Visit Four Rivers Conservation Area this September for early teal season

RICH HILL, Mo. — Before the temperatures drop too low, nature lovers should head to the Four Rivers Conservation Area south of Kansas City. It’s one of the best places to go for sight-seeing, teal hunting, fishing, camping, and hiking.

Flooding this spring and summer altered wetland habitat turf at the Four Rivers Conservation Area. The Missouri Department of Conservation worked hard over the past few months to recover habitat for the waterfowl hunting season. It has taken months for the wetland pools to drain following the historic flooding.

High waters also hindered the quality of the soil. Hunters will find poor to fair moist-soil conditions in Unit 1 and Unit 2 pools. Plants in those areas provide food for the ducks, geese, and other birds. Heavy rains and high waters prevented workers from planting new crops. The MDC aerial seeded millet on about 1,800 acres, according to its website. High waters also damaged roads near the wetland complex, but the area is now ready for the autumn season.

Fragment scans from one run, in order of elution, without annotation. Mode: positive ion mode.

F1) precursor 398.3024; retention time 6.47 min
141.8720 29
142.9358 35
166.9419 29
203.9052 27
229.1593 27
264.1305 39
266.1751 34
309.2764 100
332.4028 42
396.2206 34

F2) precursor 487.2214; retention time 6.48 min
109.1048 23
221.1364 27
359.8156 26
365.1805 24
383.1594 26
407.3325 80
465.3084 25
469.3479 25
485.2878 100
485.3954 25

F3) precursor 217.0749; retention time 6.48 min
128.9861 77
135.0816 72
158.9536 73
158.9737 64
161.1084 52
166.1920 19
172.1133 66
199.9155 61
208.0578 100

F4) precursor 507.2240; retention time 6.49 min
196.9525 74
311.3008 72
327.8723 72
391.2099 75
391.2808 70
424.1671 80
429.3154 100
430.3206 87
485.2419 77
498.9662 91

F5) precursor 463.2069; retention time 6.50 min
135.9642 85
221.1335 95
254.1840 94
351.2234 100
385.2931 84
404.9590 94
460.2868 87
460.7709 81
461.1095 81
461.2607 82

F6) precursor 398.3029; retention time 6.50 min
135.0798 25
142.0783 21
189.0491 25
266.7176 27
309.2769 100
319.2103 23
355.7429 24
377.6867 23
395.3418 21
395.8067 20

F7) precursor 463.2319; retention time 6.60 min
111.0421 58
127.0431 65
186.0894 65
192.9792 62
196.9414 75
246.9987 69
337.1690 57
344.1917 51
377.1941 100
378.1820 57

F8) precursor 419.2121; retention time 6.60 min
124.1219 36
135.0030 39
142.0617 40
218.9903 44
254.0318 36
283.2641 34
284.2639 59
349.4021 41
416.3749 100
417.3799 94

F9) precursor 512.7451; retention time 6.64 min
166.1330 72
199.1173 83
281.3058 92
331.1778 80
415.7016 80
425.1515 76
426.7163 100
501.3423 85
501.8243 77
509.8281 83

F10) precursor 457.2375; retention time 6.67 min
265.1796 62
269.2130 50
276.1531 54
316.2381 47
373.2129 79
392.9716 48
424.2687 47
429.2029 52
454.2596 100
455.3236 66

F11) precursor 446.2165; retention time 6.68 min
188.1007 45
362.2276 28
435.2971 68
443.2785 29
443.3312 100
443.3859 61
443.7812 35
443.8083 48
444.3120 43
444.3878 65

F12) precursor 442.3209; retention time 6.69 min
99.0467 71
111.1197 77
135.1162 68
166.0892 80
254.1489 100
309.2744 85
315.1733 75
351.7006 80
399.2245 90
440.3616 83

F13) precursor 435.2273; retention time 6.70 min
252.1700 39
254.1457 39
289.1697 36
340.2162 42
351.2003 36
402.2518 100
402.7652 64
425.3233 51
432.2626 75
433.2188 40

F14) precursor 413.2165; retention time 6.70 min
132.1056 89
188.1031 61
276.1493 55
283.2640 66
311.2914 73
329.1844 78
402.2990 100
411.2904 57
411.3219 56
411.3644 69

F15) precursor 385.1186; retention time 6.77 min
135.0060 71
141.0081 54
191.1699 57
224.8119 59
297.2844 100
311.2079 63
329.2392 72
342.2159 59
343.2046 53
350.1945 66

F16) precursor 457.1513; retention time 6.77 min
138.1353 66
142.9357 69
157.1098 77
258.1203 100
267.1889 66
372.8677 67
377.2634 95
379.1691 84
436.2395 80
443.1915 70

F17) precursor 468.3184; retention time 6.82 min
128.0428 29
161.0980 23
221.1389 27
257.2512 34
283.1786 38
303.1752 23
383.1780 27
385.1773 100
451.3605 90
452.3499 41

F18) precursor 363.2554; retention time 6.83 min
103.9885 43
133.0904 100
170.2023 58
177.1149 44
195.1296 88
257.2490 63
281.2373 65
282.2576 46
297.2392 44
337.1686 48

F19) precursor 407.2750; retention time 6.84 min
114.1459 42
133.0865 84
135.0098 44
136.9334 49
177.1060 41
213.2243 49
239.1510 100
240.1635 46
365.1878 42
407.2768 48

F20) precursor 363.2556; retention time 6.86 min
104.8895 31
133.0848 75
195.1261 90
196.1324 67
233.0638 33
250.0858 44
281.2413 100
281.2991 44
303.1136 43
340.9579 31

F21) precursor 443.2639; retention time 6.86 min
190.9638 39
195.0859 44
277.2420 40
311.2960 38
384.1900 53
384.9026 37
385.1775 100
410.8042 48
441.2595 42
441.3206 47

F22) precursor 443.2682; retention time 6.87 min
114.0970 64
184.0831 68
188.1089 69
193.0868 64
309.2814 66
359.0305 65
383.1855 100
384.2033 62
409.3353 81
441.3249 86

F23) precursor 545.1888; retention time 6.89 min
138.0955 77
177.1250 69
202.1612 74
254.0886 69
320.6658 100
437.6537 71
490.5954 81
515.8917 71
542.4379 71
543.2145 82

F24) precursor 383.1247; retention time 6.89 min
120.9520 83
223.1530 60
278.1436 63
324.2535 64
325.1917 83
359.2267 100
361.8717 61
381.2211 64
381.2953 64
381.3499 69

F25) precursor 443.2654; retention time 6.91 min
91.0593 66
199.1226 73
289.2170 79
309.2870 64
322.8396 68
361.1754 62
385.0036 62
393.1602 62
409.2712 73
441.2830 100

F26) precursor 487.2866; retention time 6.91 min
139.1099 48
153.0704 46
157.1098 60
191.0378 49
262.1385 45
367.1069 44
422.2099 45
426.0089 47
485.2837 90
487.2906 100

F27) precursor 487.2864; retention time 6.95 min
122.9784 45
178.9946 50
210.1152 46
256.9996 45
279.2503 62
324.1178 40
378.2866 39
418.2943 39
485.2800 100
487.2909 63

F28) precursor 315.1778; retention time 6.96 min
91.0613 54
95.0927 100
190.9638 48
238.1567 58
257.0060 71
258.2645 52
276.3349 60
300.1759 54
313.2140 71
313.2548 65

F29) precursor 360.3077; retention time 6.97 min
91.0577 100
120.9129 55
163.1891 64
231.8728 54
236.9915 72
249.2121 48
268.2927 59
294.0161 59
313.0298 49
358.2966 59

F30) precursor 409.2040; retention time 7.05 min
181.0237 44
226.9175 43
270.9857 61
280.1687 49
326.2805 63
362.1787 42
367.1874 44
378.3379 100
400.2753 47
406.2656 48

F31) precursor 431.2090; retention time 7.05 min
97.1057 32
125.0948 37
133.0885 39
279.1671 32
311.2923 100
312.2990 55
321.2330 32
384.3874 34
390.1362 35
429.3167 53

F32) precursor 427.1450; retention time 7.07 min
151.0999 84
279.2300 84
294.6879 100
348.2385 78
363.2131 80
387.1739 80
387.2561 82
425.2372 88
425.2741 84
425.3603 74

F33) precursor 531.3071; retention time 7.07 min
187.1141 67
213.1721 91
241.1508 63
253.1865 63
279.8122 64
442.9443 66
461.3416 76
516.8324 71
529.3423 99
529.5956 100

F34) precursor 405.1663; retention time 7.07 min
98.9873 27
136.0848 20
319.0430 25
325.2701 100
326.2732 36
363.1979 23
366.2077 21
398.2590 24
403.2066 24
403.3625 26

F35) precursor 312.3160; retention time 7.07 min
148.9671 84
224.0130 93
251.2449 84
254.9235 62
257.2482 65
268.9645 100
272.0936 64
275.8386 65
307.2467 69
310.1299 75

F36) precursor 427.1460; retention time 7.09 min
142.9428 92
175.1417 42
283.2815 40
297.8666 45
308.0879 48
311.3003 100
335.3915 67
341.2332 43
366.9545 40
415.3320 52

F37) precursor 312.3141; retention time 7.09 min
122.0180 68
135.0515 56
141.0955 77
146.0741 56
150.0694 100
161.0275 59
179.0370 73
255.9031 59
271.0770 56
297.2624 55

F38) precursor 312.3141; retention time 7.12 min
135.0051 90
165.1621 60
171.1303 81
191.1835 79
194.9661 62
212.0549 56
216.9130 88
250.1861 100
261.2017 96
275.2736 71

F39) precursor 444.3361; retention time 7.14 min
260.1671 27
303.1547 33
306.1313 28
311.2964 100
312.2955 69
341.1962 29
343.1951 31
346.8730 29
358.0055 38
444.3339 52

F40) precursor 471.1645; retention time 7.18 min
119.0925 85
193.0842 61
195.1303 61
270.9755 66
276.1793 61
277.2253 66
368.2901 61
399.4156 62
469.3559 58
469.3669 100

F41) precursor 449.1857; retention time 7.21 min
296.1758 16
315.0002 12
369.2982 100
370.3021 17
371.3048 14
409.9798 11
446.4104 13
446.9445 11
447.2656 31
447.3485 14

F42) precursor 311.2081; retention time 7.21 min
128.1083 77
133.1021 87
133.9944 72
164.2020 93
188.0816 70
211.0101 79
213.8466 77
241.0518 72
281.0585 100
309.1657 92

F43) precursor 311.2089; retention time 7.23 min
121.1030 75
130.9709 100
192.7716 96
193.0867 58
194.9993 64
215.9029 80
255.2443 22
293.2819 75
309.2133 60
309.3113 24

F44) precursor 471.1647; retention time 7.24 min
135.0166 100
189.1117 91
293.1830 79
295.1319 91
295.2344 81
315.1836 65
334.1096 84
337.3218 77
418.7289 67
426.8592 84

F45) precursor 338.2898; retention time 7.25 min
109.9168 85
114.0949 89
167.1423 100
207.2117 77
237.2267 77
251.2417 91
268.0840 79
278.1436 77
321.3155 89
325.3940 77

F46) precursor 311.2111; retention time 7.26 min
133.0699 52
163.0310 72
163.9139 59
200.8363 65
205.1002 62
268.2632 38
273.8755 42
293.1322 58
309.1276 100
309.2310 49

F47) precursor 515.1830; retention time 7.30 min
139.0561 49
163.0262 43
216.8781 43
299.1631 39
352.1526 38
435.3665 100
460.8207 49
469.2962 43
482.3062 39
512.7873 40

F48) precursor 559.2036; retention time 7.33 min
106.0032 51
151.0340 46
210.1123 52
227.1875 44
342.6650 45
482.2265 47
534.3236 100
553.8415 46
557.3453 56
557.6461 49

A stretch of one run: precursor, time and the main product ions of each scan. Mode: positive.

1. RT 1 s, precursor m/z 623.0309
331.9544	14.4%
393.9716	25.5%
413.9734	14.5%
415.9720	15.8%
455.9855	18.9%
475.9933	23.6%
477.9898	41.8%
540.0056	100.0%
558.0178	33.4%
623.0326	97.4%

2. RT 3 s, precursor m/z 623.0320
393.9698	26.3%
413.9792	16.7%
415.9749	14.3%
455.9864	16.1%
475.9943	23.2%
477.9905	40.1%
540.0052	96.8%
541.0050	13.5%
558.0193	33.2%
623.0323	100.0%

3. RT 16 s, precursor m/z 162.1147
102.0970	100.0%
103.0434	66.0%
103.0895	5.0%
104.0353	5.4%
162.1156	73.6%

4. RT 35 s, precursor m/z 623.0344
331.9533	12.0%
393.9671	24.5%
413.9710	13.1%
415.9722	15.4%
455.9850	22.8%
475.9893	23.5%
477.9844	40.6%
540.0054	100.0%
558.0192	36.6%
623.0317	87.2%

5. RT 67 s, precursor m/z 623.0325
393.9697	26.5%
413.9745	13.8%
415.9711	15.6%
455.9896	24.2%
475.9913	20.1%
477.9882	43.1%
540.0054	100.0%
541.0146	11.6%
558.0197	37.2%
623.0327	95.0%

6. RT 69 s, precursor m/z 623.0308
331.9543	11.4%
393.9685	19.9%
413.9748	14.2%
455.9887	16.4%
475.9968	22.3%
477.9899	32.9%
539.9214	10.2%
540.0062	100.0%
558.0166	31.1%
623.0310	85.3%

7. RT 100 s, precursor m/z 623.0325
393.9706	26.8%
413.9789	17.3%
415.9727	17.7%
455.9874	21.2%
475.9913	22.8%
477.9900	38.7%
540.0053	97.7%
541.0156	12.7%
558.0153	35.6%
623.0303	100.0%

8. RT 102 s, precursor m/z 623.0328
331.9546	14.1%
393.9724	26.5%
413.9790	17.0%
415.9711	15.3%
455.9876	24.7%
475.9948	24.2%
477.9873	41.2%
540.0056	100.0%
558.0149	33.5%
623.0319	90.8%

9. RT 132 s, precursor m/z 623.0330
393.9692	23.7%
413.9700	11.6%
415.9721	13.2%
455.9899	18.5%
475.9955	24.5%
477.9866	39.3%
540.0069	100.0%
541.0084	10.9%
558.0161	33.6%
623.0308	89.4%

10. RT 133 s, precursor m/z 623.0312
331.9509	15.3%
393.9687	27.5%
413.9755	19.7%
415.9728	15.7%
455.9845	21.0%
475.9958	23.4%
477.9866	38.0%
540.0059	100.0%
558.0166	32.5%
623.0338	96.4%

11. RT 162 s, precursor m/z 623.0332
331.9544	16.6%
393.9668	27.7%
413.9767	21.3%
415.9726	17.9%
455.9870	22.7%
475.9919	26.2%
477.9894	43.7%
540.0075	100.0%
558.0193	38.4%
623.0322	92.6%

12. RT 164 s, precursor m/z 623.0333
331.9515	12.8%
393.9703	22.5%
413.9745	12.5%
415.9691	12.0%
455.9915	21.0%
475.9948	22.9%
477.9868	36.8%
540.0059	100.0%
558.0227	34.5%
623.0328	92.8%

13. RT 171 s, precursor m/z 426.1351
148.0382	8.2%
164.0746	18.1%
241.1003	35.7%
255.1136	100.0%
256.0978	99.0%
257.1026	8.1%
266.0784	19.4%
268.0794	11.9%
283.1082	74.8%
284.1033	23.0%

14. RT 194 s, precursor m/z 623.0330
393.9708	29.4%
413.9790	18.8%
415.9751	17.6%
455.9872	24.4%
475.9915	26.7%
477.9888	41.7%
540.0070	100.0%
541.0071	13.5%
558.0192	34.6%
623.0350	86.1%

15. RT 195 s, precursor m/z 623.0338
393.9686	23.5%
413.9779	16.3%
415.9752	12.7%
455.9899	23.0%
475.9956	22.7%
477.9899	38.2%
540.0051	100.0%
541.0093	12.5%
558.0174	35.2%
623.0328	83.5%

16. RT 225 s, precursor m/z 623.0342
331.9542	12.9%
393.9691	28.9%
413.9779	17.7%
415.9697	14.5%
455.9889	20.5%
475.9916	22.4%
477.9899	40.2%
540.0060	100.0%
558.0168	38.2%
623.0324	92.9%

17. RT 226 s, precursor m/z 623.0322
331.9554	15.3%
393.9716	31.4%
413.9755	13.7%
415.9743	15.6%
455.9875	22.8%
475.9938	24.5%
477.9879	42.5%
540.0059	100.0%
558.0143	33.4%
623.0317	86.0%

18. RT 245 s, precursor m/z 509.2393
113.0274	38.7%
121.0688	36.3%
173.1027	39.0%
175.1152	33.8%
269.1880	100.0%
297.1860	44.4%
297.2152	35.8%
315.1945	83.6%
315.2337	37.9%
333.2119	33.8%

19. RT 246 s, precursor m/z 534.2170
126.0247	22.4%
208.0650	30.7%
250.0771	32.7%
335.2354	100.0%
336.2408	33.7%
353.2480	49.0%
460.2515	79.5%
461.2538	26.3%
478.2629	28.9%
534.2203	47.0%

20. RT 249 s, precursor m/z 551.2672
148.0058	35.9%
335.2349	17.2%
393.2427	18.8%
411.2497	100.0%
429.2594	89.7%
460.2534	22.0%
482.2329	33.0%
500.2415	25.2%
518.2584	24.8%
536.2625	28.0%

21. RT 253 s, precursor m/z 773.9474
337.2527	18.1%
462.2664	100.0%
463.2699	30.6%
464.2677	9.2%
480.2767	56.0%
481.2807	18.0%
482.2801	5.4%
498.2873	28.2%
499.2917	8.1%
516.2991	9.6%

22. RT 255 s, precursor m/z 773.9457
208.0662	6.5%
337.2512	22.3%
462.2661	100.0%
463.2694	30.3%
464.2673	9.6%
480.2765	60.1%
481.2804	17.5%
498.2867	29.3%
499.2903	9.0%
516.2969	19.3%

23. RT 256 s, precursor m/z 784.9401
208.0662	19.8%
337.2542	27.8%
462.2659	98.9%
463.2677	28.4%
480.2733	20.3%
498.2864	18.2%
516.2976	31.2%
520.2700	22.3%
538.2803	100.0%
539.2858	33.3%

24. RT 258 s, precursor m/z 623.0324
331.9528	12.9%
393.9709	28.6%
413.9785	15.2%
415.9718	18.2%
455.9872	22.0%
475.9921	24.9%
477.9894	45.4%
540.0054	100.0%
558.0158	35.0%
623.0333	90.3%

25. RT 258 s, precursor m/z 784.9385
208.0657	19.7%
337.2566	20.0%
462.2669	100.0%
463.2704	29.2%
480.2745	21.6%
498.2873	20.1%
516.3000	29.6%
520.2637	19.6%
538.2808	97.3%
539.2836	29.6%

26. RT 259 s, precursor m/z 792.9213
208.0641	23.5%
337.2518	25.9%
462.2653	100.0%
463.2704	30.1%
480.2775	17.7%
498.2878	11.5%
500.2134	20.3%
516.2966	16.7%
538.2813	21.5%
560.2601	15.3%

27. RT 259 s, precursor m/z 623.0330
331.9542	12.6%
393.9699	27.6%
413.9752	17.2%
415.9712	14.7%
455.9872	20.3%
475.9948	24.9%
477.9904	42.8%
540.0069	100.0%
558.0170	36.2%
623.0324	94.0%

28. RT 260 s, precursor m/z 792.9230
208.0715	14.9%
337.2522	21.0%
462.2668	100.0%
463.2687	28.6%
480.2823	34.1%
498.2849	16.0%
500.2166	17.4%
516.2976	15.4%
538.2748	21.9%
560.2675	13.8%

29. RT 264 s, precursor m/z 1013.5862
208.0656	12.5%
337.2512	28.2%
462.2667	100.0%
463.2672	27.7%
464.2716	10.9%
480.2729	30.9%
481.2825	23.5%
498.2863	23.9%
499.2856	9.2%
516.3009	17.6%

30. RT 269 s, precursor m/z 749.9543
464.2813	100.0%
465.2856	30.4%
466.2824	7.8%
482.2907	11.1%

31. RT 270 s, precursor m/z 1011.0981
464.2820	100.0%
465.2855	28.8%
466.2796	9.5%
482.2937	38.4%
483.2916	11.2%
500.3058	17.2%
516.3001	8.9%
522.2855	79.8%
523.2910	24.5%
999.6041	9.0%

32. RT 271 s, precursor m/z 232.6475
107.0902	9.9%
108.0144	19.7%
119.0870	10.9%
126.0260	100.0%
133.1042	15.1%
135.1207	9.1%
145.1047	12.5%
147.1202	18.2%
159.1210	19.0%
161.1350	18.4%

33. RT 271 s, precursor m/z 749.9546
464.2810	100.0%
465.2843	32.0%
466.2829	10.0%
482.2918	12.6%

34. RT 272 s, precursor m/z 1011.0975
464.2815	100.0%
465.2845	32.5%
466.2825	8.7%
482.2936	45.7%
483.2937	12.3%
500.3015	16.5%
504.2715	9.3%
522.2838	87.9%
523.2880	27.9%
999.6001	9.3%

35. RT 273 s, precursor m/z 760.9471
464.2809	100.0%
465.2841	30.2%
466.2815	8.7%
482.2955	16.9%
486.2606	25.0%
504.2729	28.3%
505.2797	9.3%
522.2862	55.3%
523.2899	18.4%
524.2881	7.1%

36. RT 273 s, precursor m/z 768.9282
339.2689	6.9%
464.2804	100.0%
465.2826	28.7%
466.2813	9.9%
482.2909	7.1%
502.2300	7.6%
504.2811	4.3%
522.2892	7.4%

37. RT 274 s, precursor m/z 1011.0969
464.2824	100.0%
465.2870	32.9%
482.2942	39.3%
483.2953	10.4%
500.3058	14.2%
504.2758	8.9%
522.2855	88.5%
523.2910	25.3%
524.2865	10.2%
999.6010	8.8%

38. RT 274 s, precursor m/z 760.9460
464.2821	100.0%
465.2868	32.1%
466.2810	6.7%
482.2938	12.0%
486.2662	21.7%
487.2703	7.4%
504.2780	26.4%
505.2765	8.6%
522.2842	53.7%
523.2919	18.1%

Pools should be at normal levels when the Middle Zone duck hunting season kicks off on November 9th.

Hunters will find hardly any cover or habitat in Units 3 and 4. Those units will have more than 2,000 acres of water during the early teal season.

Portions of the wetland complex are designated as a waterfowl refuge.

The wetland complex features trails, plenty of spots for wildlife photography, and other outdoor related activities. The area offers year-round opportunities for bird watchers and enthusiasts.  In 1999, the area was renamed the August A. Busch, Jr. Memorial Wetlands at Four Rivers to honor a former Conservation Department Commissioner. He loved wetlands and waterfowl. The Four Rivers Conservation Area consists of 13,929 acres in Vernon and Bates Counties. The nature spot is located about 15 miles north of Nevada and 5 miles south of Rich Hill.

Hunting, Recreation, and Bird-watching